And so it happened this past Monday. My tush found its way to the cush. Then the voices started. (I know, right! Cushion syndrome and voices? What a Monday, indeed!) The guilt voices. The ones that pointed out dust on the coffee table and the dishwasher full of clean dishes. The voices that convinced me I really should do a load of whites to save me from having to wear hole-y underwear. And the voices that asked why I didn’t just jump on the treadmill if it was so windy outside. That did it. I made my way to the kitchen. Productive procrastination. I’d cook. Then I’d be doing something without doing what I should really be doing. Hey, everyone needs to eat! It all makes sense in my mind. But the thought of experimenting with a new recipe did not appeal in the slightest. Instead, I turned all of those fresh vegetables into this soup. It was next to mindless but promised something comforting, a sure treatment for the Mondays. Soup never disappoints.
April 21, 2010
Roasted Red Onions with Honey Balsamic Reduction
Sometimes, when I’m cooking alone in an empty house, I talk to myself. Well, I talk to my make-believe audience. I pretend I’m taping a segment of my cooking show. (Is this weird? It’s weird, isn’t it?) My cooking show that exists in a lot of daydreams. And nightmares, actually, namely the one where I’m on the Today Show leading a healthy cooking demo and Al Roker keeps firing questions about my supposed secret fried chicken recipe, I don’t like my outfit and the anchors keep forgetting my name.
Anyways, back to my happy fictitious cooking show. Yes, I carry on a conversation with the invisible camera, describing the ingredients as I chop and stir, making sure not to pause too long because dead air does not make for good TV. I don’t think there’s anything wrong with my solo cooking demos (except I’m wondering if I should really be disclosing this to the world wide web — too late), though I’ve noticed a couple things. One is I tend to whisper, even in an empty house, as if the neighbors will hear and know I’m home alone, talking to myself. Plus, I realize I don’t really like the sound of my voice. Like when you hear a recording of yourself and cringe? And two, I channel Ina Garten. I say things like how easy is that? and fabulous! and how bad can that be? Or I’ll insist on using really good vanilla and really fresh eggs. Am I being brainwashed by Food Network?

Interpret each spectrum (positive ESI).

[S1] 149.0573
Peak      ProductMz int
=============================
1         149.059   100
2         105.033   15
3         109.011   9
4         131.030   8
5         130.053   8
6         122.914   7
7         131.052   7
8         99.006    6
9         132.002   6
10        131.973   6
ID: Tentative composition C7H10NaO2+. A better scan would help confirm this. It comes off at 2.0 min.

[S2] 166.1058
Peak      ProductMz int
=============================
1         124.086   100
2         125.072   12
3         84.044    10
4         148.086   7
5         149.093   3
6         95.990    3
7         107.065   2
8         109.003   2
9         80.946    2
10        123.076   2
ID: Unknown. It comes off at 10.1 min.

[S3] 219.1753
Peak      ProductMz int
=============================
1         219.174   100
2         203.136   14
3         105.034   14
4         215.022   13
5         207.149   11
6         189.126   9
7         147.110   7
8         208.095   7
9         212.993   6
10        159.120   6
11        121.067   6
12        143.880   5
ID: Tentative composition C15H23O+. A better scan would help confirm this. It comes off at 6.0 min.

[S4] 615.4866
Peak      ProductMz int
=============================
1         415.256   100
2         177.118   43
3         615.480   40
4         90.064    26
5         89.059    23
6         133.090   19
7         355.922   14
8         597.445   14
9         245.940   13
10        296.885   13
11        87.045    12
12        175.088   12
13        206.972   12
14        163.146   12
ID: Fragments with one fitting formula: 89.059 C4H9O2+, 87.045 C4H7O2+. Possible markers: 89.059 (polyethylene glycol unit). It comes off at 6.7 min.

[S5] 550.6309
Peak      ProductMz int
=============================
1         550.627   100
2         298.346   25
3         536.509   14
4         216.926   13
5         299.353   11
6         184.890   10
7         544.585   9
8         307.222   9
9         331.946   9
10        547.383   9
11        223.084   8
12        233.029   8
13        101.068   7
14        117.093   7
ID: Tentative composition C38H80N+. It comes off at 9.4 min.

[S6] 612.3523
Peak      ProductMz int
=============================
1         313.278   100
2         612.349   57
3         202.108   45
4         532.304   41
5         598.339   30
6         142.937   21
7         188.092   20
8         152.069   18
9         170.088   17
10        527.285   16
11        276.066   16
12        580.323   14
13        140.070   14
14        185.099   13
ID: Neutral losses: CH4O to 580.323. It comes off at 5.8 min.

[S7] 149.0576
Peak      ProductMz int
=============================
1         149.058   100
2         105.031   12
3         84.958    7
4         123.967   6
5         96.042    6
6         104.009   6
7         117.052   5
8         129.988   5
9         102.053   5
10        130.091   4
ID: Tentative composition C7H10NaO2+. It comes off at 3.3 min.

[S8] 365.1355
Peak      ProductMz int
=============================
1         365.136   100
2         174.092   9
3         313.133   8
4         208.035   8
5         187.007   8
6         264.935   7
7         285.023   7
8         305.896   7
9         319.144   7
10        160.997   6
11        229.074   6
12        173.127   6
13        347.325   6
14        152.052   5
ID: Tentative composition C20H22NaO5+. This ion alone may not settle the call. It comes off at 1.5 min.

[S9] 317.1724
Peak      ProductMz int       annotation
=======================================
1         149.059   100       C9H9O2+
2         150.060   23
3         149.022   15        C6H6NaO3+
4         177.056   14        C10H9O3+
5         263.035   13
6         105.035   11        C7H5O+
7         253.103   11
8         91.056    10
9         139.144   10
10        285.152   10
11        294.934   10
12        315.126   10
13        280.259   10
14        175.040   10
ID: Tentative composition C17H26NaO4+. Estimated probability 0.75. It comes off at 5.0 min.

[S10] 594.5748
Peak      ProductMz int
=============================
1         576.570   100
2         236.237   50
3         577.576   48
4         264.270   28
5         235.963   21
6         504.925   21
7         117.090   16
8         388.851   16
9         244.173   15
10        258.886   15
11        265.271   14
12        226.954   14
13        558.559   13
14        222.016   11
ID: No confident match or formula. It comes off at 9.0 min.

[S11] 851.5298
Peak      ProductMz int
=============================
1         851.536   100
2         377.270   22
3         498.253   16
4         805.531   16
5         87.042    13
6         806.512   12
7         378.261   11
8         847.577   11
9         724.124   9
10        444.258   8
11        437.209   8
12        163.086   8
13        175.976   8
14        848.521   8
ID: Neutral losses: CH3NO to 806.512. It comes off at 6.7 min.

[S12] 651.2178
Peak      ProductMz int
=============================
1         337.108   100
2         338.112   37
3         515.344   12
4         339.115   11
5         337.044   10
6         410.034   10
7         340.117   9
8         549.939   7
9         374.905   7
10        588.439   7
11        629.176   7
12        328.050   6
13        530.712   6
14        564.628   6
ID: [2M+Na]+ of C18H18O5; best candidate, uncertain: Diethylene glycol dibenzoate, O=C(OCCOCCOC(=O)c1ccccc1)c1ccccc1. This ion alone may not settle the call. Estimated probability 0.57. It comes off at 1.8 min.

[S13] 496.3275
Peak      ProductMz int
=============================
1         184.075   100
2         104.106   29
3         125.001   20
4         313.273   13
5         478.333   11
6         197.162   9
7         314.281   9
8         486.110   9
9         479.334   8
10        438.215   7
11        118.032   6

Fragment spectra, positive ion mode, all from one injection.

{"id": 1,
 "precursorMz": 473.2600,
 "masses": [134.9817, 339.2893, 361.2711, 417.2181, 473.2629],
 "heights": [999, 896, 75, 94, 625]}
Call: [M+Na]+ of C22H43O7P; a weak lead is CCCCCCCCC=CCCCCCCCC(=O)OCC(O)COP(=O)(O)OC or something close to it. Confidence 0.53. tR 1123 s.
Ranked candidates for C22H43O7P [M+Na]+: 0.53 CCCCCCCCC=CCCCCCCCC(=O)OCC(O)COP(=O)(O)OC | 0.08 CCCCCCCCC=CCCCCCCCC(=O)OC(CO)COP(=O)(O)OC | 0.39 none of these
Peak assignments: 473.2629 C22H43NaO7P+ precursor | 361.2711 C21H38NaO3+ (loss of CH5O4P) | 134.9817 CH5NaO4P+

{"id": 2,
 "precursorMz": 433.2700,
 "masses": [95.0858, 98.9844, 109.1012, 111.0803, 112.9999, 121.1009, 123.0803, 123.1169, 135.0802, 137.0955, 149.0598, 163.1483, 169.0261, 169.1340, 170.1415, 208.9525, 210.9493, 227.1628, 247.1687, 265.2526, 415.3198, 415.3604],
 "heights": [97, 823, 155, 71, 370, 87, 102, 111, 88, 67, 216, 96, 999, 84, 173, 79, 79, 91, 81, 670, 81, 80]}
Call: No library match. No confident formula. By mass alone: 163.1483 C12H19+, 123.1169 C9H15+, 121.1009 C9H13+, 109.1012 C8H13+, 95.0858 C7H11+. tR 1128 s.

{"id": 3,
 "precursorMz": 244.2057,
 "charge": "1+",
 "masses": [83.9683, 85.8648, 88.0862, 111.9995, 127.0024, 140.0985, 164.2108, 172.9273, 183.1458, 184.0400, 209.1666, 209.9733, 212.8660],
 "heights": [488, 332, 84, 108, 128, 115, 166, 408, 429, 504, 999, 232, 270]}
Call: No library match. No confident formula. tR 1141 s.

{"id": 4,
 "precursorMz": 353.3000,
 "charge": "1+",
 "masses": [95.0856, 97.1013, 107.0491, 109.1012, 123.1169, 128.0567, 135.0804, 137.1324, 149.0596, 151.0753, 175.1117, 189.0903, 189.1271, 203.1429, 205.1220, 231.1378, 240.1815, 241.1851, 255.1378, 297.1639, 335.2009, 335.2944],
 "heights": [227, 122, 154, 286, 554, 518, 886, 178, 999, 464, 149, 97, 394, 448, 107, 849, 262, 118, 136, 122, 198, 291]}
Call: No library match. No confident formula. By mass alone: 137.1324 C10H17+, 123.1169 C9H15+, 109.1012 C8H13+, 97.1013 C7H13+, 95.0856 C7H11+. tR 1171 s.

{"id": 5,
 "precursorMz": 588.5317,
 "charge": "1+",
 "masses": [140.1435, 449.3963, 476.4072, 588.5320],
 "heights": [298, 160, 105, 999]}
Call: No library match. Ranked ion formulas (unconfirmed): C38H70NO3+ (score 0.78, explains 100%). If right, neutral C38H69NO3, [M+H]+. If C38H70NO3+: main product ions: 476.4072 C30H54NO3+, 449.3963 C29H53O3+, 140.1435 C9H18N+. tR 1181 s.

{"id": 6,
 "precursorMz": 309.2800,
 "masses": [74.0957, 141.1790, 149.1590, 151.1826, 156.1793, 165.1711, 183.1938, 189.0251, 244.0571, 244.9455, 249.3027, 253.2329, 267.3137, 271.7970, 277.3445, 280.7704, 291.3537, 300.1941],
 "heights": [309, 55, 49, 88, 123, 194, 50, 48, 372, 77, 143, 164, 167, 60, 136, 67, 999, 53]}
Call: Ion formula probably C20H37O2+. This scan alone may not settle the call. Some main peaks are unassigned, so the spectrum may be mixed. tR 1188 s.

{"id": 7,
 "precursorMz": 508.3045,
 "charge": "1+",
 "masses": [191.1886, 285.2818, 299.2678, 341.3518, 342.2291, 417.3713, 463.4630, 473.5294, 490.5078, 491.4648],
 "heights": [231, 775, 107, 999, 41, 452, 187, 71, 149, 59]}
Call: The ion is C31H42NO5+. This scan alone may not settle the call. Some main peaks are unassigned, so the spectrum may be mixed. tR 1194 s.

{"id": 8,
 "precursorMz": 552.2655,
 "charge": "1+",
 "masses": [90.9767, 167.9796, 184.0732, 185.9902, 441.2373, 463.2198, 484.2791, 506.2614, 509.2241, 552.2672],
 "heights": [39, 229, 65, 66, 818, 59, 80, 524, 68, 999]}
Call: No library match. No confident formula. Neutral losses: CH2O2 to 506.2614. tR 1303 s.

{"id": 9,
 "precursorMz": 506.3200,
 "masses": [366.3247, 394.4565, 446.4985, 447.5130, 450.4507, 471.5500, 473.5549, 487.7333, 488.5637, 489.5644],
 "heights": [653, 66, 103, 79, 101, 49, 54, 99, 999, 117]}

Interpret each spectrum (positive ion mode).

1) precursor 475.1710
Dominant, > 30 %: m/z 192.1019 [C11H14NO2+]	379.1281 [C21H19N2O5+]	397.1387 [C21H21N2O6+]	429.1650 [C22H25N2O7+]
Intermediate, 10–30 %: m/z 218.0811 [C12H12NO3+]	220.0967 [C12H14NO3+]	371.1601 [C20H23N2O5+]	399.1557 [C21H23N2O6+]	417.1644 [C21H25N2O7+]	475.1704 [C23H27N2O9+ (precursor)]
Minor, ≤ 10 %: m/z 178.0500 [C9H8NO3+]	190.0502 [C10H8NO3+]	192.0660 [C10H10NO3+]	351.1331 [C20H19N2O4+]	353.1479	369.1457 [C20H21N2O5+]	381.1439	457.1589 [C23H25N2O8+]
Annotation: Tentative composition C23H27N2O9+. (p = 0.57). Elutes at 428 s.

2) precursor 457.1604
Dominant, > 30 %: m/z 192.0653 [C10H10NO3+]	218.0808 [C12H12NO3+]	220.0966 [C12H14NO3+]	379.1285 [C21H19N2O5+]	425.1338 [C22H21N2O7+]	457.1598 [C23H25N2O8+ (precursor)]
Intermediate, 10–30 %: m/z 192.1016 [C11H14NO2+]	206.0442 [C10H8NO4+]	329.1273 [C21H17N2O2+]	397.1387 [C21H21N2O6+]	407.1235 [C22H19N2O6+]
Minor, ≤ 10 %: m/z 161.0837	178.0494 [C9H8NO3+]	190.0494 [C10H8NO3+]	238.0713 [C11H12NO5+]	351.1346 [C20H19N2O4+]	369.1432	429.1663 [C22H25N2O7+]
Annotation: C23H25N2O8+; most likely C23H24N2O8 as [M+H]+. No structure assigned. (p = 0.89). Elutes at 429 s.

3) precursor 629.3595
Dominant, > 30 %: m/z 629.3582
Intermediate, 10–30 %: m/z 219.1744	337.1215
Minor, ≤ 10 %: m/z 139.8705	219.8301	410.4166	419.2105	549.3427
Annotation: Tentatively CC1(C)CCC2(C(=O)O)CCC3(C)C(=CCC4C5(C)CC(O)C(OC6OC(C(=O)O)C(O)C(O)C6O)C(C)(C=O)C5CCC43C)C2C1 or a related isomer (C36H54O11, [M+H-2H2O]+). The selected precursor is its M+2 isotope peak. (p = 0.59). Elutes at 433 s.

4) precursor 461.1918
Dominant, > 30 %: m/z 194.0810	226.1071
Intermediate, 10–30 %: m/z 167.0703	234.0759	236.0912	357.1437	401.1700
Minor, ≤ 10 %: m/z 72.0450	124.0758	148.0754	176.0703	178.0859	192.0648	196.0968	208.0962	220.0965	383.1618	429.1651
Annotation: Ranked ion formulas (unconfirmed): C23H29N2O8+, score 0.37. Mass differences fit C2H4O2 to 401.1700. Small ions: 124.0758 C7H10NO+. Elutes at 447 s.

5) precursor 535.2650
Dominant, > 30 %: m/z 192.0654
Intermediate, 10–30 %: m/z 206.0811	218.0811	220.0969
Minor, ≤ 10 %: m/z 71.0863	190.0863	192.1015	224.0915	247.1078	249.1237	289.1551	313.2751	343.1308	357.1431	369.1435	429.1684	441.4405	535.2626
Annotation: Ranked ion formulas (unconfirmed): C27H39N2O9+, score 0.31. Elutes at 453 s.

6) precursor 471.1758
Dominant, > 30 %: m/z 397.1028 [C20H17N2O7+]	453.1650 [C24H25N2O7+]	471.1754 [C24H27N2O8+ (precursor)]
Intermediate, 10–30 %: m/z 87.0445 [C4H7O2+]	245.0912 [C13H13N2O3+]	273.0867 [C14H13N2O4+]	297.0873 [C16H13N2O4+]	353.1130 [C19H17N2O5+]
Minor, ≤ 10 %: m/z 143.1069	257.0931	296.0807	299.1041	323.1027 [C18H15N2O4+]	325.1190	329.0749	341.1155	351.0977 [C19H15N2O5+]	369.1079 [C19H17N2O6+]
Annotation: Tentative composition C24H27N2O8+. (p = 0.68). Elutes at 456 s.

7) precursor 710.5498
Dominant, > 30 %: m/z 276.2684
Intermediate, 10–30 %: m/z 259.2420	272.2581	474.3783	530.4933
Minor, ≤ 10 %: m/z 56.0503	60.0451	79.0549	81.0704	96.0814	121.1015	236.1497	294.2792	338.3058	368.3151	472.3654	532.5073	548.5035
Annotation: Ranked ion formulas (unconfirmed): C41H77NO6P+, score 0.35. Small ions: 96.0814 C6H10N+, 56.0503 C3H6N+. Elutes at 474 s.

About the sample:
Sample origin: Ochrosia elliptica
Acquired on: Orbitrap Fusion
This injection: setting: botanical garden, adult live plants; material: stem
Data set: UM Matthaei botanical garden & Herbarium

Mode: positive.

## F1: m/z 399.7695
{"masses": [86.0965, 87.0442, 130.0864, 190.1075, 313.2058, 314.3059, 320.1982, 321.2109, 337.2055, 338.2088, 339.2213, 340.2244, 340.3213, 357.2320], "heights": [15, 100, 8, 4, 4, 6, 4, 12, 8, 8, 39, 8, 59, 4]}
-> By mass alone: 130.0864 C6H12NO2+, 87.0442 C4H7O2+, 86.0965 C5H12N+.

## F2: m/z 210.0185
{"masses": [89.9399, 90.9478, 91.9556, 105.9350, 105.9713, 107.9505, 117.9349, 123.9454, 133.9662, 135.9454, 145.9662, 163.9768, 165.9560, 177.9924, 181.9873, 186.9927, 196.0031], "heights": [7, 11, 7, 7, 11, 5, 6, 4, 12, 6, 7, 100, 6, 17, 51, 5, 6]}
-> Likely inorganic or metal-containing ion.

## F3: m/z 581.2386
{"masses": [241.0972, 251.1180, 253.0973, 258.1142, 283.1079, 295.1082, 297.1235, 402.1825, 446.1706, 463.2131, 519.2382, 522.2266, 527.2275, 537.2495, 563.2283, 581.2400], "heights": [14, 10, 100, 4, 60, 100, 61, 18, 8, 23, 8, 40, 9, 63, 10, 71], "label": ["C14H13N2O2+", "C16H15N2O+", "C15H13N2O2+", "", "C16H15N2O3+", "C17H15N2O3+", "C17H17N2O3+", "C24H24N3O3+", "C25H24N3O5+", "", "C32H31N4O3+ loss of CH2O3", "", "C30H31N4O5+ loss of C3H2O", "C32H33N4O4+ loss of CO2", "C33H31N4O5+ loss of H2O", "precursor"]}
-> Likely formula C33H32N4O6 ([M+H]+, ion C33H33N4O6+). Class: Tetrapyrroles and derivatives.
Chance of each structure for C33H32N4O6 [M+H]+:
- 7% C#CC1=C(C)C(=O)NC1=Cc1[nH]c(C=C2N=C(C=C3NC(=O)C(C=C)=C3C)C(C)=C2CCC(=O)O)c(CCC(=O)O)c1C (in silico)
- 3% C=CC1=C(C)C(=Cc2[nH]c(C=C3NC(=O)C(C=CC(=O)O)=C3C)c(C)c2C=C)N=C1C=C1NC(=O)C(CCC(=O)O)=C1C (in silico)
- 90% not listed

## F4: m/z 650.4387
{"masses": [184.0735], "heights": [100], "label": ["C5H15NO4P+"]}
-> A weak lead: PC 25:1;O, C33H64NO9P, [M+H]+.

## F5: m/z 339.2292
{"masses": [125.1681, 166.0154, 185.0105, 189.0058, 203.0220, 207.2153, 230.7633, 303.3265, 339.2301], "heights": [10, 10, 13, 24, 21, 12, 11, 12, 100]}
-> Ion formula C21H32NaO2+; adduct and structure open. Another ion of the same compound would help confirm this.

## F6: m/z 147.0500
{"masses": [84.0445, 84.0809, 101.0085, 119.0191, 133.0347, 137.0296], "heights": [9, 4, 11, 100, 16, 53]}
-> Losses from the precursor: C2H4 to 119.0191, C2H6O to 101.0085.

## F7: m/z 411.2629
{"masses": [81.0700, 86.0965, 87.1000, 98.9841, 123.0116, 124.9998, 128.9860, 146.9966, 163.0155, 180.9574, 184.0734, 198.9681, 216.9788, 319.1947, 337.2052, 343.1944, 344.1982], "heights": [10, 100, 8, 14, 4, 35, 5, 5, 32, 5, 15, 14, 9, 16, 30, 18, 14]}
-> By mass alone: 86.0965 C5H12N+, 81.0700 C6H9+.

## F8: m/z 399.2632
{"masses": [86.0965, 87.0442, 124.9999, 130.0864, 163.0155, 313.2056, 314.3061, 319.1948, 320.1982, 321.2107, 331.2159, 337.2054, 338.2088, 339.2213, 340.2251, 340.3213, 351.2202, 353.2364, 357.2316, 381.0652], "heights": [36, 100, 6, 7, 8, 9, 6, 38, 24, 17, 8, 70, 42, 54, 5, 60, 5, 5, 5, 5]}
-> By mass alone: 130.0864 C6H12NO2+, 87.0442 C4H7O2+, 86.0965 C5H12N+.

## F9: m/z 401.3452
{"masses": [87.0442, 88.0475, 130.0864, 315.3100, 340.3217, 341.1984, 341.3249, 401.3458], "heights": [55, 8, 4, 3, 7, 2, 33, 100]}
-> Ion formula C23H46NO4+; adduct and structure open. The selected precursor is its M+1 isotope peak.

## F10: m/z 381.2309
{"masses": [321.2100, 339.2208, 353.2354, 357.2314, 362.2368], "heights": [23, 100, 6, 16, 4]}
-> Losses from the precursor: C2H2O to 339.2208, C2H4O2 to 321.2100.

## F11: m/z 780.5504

So when I was preparing this recipe, I kept hearing Ina in my head. While slicing the onions, I really love red onions. They’re a bit sweeter than yellow onions. [Take a nibble.] Mmm, such great flavor. While tucking them into the oven to roast, These will roast in a 375 degree oven for 40 minutes covered, then I’ll remove the foil and allow them to roast for 20 minutes more. They’ll become caramelized and wonderful. How bad can that be? While preparing the reduction, It’s important to use really good balsamic vinegar here. Anytime you use just a handful of ingredients you want to make sure they’re really good quality. Makes all the difference. Oh, I think I hear Jeffrey! I mean Kyle, I think I hear Kyle!